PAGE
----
The Government's decision to remove Spain from its safe list of countries Britons can travel to has thrown the travel sector into turmoil once more. But the impact will not be felt evenly and some companies might even come out of the crisis in a stronger position.
The Foreign and Commonwealth Office now advises against all but essential travel to Spain and people returning will need to self-isolate for two weeks. This could derail holiday plans and smash confidence in foreign travel just as the sector was beginning to get back on its feet.
Share prices of cruise, airline and tourism stocks have crashed: Tui, Europe's largest tourism group which has now cancelled holidays to mainland Spain for two weeks, has fallen 12pc. International Consolidated Airlines Group (IAG), the owner of British Airways, is down 7pc while easyJet has lost 9pc.
Cruise operator Carnival has sunk 8pc; Dart Group, which owns airline and packaged holiday brand Jet2, is down 10pc.
Travel companies will be forced to refund customers if they cancel flights or holidays, but analysts say the direct impact on the firms' bottom lines will be minimal.
Lost revenue from trips to Spain over the coming weeks will not bankrupt the businesses but the hit to confidence in foreign travel will have a major impact, argued Becky Lane, of investment bank Jefferies.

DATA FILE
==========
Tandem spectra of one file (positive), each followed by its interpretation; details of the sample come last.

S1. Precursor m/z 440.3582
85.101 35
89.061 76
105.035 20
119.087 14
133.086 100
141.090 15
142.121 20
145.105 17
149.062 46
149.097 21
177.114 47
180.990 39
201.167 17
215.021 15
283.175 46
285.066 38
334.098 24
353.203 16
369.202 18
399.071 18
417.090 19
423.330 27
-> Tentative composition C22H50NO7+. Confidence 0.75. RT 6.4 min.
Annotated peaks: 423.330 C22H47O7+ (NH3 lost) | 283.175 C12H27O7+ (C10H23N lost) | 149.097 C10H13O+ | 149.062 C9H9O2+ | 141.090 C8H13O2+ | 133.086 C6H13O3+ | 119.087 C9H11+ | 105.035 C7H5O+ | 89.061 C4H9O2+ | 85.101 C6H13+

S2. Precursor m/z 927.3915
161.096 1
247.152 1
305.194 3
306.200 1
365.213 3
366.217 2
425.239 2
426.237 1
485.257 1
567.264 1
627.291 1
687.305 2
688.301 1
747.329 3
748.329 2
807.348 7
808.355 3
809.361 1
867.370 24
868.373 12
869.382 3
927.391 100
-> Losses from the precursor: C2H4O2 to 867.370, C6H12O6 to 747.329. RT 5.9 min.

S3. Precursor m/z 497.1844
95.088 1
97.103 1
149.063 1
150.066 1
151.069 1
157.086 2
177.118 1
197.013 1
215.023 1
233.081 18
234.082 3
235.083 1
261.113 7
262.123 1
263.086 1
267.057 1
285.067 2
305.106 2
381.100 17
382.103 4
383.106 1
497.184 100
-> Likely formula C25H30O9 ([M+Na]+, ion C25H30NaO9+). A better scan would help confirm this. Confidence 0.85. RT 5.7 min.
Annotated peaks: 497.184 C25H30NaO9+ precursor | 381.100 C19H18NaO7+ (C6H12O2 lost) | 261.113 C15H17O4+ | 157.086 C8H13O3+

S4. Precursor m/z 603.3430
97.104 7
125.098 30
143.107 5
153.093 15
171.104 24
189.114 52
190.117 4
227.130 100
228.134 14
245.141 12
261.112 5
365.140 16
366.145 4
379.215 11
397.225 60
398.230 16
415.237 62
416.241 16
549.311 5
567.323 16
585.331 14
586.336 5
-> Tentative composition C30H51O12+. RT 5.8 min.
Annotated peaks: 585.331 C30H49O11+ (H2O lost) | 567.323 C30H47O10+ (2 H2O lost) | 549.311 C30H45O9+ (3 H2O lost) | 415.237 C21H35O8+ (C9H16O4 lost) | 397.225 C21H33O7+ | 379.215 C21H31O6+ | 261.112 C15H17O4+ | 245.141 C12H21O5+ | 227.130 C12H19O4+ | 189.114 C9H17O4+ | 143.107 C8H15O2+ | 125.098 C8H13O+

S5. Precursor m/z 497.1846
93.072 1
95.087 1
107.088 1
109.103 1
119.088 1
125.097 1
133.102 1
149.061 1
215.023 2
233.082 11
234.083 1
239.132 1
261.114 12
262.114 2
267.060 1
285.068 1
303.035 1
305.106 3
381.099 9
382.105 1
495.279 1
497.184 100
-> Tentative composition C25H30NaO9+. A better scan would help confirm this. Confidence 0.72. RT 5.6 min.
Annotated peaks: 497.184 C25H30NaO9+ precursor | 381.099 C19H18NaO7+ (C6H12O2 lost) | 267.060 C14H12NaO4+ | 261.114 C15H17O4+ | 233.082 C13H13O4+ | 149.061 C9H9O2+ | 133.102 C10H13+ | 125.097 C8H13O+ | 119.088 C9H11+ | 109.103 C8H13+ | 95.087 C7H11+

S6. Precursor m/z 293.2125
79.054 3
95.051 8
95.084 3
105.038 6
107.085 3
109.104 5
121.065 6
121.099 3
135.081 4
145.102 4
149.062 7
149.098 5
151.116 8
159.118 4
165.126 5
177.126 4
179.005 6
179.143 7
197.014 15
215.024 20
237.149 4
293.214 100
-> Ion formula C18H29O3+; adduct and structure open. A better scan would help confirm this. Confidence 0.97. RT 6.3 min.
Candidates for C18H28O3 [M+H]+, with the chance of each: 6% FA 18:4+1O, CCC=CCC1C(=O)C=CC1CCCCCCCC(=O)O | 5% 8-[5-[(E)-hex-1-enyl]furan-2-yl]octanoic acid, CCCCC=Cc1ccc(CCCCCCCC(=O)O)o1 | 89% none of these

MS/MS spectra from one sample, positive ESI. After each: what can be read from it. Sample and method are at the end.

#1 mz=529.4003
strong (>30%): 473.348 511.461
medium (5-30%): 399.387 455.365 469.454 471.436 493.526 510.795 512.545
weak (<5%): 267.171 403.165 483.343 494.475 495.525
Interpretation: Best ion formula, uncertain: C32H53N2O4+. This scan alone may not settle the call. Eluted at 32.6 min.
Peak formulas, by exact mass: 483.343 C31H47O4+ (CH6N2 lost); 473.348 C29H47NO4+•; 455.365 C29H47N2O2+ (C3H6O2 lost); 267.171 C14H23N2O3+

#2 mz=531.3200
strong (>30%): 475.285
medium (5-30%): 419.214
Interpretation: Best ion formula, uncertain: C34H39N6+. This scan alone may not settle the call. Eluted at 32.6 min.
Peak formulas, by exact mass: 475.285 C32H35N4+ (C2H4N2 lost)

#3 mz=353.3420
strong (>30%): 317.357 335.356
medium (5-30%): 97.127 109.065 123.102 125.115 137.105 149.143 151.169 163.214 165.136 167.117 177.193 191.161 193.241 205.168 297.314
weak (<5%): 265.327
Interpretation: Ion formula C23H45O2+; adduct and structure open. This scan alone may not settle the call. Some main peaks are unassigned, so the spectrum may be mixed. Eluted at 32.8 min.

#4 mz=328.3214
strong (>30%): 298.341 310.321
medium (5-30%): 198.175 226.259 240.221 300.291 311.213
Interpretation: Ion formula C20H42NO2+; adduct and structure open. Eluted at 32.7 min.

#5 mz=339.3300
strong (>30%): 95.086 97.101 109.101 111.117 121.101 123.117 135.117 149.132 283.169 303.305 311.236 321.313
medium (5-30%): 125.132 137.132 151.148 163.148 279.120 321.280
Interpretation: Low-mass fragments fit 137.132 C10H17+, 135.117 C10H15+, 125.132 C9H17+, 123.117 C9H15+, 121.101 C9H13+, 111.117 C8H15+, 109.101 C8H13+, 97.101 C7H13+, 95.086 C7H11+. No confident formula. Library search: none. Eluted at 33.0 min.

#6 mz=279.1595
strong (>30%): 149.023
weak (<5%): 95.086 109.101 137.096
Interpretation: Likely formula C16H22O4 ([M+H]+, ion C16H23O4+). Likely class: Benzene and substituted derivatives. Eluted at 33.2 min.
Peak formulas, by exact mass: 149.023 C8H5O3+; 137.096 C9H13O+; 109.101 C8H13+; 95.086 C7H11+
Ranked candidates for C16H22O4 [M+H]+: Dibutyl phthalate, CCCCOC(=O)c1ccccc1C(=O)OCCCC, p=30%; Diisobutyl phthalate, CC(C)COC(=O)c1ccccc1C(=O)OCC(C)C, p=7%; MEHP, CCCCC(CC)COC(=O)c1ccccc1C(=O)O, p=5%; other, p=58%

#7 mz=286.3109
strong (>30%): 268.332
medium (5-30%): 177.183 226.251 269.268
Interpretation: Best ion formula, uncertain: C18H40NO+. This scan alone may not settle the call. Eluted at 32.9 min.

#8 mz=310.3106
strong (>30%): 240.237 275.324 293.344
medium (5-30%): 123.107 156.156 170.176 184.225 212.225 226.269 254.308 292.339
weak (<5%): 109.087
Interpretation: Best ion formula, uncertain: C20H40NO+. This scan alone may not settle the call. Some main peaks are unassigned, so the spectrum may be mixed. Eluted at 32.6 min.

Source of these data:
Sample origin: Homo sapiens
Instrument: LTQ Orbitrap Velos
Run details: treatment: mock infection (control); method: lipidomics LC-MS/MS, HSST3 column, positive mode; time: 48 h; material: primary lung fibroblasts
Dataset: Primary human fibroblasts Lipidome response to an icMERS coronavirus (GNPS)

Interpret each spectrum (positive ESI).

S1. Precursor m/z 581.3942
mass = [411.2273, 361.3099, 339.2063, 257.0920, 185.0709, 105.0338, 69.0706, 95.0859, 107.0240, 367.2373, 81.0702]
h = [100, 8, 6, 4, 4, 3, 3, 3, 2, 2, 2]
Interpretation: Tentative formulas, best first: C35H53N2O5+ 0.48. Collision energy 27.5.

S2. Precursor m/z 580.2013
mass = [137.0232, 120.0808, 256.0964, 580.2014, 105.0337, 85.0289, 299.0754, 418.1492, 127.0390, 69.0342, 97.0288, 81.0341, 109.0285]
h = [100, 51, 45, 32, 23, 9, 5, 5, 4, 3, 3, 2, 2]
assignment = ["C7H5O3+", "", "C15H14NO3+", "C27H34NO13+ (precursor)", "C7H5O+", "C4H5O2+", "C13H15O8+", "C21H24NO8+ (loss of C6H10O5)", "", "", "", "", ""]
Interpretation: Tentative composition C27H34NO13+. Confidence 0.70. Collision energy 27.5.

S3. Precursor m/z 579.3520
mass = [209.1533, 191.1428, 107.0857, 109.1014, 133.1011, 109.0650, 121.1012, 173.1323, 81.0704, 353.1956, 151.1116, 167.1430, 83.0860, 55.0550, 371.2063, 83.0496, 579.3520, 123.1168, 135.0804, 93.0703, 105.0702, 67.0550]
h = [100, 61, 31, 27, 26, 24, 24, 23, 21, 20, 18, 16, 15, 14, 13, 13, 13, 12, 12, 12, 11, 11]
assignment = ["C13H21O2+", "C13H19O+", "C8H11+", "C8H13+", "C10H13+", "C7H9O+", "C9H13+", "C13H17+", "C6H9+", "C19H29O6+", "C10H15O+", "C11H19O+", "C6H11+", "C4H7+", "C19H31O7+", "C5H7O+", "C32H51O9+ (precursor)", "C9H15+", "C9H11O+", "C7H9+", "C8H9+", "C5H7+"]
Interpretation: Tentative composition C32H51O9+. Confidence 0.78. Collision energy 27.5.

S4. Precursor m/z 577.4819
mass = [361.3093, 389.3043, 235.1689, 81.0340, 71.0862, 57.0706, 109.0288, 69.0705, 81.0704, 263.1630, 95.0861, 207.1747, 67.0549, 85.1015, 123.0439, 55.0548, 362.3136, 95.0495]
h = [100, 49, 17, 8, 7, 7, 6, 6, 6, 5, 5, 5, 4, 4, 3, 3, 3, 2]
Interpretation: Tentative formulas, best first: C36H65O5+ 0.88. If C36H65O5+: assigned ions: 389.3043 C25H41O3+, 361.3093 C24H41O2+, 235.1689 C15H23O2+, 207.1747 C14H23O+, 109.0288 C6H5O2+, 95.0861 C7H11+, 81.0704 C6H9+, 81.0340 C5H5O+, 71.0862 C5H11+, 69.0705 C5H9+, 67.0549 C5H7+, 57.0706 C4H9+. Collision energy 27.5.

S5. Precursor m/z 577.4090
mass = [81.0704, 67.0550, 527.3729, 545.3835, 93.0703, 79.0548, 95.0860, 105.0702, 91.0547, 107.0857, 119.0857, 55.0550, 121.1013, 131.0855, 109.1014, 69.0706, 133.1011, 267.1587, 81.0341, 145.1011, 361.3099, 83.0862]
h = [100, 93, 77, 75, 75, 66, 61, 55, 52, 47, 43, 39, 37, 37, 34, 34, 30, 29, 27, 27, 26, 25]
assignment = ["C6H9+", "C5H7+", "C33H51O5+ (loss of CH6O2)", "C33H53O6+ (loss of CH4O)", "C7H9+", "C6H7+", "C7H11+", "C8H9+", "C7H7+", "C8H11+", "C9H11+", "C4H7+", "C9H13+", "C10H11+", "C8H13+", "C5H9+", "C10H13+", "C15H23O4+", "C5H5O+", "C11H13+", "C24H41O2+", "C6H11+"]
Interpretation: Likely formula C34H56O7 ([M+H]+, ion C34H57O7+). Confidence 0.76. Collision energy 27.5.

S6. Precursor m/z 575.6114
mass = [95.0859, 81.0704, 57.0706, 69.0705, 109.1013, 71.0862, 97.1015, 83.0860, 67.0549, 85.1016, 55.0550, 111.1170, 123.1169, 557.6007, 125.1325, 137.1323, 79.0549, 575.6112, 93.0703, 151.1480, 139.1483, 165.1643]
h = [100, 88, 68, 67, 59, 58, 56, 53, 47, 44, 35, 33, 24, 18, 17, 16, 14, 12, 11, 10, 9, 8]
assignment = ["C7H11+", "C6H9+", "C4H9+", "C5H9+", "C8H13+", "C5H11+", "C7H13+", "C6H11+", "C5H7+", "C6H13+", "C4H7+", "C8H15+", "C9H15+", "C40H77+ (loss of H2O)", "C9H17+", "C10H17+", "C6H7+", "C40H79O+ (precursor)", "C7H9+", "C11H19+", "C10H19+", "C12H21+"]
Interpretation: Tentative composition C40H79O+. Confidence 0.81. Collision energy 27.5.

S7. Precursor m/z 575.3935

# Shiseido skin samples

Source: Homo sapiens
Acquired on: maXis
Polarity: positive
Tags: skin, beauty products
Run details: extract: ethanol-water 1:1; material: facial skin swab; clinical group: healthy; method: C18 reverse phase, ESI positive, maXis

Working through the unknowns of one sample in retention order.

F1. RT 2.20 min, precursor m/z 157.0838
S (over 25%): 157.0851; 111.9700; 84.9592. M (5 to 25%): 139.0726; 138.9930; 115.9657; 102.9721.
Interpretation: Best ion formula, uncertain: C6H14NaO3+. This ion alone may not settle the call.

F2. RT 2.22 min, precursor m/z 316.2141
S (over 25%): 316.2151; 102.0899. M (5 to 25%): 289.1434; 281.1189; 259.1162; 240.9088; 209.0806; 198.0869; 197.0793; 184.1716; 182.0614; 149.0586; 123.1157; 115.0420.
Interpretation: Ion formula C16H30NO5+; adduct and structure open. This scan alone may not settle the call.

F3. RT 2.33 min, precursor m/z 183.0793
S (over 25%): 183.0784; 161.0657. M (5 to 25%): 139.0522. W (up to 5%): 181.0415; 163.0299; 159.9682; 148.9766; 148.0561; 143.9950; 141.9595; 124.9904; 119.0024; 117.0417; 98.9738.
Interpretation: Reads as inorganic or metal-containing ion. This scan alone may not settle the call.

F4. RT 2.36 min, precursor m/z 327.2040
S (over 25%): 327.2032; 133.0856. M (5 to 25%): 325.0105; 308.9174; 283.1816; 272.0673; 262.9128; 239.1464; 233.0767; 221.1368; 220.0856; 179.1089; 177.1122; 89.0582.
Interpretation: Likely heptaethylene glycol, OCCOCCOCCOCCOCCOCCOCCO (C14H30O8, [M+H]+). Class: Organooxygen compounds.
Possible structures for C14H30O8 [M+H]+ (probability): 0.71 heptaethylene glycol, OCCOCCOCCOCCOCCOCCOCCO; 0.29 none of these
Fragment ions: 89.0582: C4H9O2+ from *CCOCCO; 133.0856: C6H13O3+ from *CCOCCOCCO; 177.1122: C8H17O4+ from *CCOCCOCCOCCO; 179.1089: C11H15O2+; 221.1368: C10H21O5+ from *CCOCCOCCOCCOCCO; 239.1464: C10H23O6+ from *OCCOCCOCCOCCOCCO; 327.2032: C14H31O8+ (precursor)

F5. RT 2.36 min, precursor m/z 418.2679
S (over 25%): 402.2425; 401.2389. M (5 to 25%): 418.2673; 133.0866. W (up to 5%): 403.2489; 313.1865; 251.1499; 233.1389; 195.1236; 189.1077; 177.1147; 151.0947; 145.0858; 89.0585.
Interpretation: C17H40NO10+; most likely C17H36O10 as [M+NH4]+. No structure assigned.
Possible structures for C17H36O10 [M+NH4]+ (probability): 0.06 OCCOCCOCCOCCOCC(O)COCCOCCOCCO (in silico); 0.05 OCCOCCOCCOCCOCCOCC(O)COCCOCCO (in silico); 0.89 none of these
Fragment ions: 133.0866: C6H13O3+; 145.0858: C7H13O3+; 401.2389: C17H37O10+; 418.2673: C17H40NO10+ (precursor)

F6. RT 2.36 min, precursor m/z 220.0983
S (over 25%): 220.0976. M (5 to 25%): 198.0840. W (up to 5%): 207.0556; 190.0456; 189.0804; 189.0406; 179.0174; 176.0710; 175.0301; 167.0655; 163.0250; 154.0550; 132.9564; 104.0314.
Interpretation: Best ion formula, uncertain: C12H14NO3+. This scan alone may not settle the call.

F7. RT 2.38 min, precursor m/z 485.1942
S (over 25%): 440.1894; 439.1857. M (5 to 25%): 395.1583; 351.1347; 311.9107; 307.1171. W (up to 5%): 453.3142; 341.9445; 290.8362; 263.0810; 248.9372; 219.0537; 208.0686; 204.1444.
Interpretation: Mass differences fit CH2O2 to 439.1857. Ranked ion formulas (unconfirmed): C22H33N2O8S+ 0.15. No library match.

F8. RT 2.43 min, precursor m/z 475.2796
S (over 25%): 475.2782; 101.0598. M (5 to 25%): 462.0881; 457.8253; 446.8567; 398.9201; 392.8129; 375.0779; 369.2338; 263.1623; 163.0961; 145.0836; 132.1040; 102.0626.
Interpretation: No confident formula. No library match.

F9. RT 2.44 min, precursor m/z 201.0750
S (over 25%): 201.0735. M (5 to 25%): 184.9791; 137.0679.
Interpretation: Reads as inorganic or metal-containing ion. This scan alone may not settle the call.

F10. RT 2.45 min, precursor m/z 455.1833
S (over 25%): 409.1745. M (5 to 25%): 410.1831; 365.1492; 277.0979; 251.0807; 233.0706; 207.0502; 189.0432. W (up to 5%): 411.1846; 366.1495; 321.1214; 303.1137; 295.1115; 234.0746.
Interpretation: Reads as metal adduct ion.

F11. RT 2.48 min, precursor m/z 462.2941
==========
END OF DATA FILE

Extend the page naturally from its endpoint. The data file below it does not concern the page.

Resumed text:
“We think the sudden change in Government policy could negatively impact customer confidence. People may decide to take a staycation or not go on holiday and next year's booking cycle will be delayed,” she said.
There will be more share price volatility in the travel sector because of further quarantine and lockdown risks, she added.
Ms Lane said Dart Group was the best-positioned company to come out of the crisis stronger.
Jefferies has a “buy” recommendation for the stock as it could take market share from its competition during these difficult business conditions. It is most concerned about Tui and said the share price could fall to 254p, down from 299p today.
However, other analysts were less positive. Helal Miah, of stock broker The Share Centre, said the selling today was tiny compared with the falls seen in March, as the airline industry was shut down. But this was indicative of more pain to come for investors.
“I would not be surprised if we saw more falls as a second wave of the virus appears and local lockdowns are announced. Regional lockdowns will be common and this will disrupt travel plans across Europe,” he said.
The volatility is here to stay so investors willing to ride out the storm until there is a full recovery in travel should buy the largest, most financial stable companies, such as IAG and easyJet, he said.
On the other hand, William Ryder, of fund shop Hargreaves Lansdown, said travel stocks were too risky and there were no defensive names left in the sector.
"If investors want to weather a second wave of infections they should look elsewhere and avoid amateur epidemiology – most of us are unqualified to have a strong view on whether or not we’ll get a second wave."